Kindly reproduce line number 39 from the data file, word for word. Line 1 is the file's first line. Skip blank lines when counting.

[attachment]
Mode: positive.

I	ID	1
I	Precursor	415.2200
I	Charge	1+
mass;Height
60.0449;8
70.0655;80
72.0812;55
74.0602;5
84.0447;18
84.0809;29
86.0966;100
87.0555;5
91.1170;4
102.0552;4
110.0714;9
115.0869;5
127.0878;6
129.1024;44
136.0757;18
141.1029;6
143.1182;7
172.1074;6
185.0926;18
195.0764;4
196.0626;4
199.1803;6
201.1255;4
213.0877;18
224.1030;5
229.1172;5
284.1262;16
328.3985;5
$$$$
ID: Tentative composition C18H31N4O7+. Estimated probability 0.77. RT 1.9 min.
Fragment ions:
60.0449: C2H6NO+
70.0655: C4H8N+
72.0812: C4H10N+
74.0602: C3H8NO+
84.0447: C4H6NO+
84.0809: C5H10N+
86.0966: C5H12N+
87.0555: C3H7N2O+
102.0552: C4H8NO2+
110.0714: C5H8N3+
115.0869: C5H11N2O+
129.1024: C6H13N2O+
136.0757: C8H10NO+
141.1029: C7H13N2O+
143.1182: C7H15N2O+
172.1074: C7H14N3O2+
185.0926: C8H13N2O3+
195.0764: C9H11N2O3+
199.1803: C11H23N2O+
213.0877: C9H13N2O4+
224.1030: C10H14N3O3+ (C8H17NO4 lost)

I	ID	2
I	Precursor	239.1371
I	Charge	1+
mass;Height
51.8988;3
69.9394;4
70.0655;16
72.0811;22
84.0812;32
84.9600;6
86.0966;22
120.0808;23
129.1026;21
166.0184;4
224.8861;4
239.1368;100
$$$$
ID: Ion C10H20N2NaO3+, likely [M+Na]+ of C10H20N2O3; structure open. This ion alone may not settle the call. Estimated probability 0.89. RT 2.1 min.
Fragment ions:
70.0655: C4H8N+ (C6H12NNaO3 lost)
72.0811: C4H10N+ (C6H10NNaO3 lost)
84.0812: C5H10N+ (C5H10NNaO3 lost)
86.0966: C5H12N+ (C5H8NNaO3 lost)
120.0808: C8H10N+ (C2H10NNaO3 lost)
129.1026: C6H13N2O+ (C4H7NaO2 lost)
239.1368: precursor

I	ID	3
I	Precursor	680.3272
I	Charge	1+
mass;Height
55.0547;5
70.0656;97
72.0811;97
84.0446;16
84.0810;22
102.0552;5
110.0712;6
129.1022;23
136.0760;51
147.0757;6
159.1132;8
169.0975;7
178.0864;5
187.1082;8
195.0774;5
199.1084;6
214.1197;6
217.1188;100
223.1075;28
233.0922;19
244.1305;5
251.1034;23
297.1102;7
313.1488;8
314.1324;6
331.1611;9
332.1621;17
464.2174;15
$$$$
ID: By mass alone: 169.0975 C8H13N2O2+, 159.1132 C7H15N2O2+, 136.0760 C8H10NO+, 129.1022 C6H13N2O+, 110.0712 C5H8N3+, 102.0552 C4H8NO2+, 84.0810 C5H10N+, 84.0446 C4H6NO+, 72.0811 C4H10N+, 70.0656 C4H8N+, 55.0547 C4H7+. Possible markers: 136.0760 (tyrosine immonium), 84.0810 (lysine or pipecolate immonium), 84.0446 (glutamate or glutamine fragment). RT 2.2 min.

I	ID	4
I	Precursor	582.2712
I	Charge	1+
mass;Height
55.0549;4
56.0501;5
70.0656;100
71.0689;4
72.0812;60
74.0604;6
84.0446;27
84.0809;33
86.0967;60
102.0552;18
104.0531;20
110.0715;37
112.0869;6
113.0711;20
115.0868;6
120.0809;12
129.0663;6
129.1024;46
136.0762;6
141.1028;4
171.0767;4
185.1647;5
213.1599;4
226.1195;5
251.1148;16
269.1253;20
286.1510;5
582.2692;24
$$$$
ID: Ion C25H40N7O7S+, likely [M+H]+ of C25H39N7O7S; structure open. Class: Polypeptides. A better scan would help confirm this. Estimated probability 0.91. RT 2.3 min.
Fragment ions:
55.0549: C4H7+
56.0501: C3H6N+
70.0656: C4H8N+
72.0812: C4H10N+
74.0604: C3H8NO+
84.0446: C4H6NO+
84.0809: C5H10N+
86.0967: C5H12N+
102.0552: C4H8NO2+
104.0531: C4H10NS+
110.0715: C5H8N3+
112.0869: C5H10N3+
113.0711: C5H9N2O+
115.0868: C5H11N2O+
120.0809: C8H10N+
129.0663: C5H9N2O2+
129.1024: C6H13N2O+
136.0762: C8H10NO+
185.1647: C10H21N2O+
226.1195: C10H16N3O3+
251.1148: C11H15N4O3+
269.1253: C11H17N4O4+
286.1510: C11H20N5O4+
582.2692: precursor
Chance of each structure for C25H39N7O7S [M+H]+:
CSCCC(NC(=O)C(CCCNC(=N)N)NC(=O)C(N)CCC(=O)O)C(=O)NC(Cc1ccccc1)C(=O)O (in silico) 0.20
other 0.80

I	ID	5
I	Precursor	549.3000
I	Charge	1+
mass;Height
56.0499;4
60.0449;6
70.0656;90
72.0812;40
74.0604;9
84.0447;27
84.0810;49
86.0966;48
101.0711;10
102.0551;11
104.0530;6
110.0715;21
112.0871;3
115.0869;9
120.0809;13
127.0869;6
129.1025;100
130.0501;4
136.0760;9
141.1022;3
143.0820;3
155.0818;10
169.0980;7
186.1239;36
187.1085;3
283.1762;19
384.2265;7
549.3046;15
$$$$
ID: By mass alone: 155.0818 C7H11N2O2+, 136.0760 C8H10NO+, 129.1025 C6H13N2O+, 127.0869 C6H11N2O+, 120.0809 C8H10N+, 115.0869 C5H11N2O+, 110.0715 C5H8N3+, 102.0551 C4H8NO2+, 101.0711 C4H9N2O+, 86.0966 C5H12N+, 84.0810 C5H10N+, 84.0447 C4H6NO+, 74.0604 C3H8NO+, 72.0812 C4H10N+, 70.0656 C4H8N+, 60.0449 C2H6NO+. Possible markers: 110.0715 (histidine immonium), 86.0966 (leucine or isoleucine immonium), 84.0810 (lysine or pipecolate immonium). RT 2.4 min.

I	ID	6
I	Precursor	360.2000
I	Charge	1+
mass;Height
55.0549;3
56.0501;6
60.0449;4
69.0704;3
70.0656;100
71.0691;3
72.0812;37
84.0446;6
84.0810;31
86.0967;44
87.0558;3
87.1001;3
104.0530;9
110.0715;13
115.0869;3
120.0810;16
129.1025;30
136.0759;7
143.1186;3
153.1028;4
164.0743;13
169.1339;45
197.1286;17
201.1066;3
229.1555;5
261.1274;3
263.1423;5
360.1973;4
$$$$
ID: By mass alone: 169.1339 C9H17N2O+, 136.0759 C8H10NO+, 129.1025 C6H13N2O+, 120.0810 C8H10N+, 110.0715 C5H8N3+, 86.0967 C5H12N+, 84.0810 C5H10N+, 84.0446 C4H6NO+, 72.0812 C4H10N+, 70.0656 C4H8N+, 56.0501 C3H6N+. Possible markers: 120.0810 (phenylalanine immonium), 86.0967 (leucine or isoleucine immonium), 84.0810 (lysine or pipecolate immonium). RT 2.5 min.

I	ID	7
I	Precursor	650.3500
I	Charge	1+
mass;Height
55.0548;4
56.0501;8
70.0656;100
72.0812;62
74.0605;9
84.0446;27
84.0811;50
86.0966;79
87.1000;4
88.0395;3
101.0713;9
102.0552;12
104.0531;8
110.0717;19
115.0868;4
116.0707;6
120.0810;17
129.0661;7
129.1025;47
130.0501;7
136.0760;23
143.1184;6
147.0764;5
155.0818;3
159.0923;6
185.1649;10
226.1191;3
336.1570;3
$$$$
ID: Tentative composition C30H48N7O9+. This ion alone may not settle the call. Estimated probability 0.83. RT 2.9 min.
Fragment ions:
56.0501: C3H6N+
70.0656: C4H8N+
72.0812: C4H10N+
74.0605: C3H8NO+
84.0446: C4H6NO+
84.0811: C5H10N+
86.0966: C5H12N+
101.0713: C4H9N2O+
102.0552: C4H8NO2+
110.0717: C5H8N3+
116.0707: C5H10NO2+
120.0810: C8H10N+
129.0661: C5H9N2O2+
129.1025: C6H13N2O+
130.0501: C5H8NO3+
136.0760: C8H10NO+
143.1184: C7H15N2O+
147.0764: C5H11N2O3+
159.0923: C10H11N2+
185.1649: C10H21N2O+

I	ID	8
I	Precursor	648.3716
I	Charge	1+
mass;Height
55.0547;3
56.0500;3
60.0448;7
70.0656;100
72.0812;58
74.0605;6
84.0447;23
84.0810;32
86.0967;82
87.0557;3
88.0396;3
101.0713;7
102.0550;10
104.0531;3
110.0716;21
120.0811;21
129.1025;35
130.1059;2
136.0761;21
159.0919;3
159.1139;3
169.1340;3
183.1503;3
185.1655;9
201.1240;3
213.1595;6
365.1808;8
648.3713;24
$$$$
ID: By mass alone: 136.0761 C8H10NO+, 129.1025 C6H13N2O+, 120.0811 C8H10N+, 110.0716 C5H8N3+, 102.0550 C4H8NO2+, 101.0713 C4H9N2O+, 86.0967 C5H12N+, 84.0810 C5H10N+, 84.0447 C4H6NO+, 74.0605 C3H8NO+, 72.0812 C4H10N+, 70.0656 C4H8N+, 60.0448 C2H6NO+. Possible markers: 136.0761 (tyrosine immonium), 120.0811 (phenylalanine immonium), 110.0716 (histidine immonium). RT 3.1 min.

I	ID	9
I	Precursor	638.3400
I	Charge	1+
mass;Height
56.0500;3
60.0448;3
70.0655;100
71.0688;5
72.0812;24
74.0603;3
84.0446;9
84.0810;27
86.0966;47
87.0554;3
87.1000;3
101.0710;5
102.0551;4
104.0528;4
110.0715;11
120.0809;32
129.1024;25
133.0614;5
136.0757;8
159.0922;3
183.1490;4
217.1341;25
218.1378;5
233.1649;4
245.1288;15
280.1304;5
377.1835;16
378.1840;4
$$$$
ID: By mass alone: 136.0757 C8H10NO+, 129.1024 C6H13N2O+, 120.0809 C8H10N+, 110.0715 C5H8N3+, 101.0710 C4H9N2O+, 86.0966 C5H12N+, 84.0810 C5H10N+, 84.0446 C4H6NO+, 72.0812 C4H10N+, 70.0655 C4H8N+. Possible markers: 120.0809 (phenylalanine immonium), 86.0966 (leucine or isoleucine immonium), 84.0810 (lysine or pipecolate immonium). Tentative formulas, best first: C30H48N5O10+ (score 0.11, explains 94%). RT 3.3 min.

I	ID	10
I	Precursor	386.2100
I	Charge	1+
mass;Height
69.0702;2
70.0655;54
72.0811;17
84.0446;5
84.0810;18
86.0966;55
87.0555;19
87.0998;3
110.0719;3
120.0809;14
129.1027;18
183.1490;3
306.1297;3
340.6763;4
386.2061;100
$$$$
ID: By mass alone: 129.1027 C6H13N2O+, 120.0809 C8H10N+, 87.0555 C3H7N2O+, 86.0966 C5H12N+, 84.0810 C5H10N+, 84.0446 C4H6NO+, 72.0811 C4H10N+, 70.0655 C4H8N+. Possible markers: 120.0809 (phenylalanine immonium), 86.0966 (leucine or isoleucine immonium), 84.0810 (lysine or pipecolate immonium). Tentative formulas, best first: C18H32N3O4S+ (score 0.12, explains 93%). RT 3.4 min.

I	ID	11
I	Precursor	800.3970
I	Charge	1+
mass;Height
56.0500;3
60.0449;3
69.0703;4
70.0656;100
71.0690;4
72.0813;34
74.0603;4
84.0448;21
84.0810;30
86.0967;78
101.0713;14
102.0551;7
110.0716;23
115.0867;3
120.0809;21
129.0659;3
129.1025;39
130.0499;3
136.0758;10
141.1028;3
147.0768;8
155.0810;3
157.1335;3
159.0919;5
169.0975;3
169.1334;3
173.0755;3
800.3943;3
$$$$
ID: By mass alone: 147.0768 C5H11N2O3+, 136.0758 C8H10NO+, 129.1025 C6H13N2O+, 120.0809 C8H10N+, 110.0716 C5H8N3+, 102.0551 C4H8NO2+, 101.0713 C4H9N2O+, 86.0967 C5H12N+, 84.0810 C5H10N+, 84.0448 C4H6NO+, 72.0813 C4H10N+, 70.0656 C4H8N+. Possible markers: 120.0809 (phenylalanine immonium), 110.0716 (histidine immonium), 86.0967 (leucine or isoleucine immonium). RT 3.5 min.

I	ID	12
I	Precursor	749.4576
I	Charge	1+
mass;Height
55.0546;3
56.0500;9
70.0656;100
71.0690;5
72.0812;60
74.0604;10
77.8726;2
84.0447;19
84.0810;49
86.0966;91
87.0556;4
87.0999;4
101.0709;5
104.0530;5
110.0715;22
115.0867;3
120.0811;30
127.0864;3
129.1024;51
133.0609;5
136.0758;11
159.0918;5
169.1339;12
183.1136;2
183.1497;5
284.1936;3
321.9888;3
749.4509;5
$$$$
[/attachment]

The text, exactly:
72.0812: C4H10N+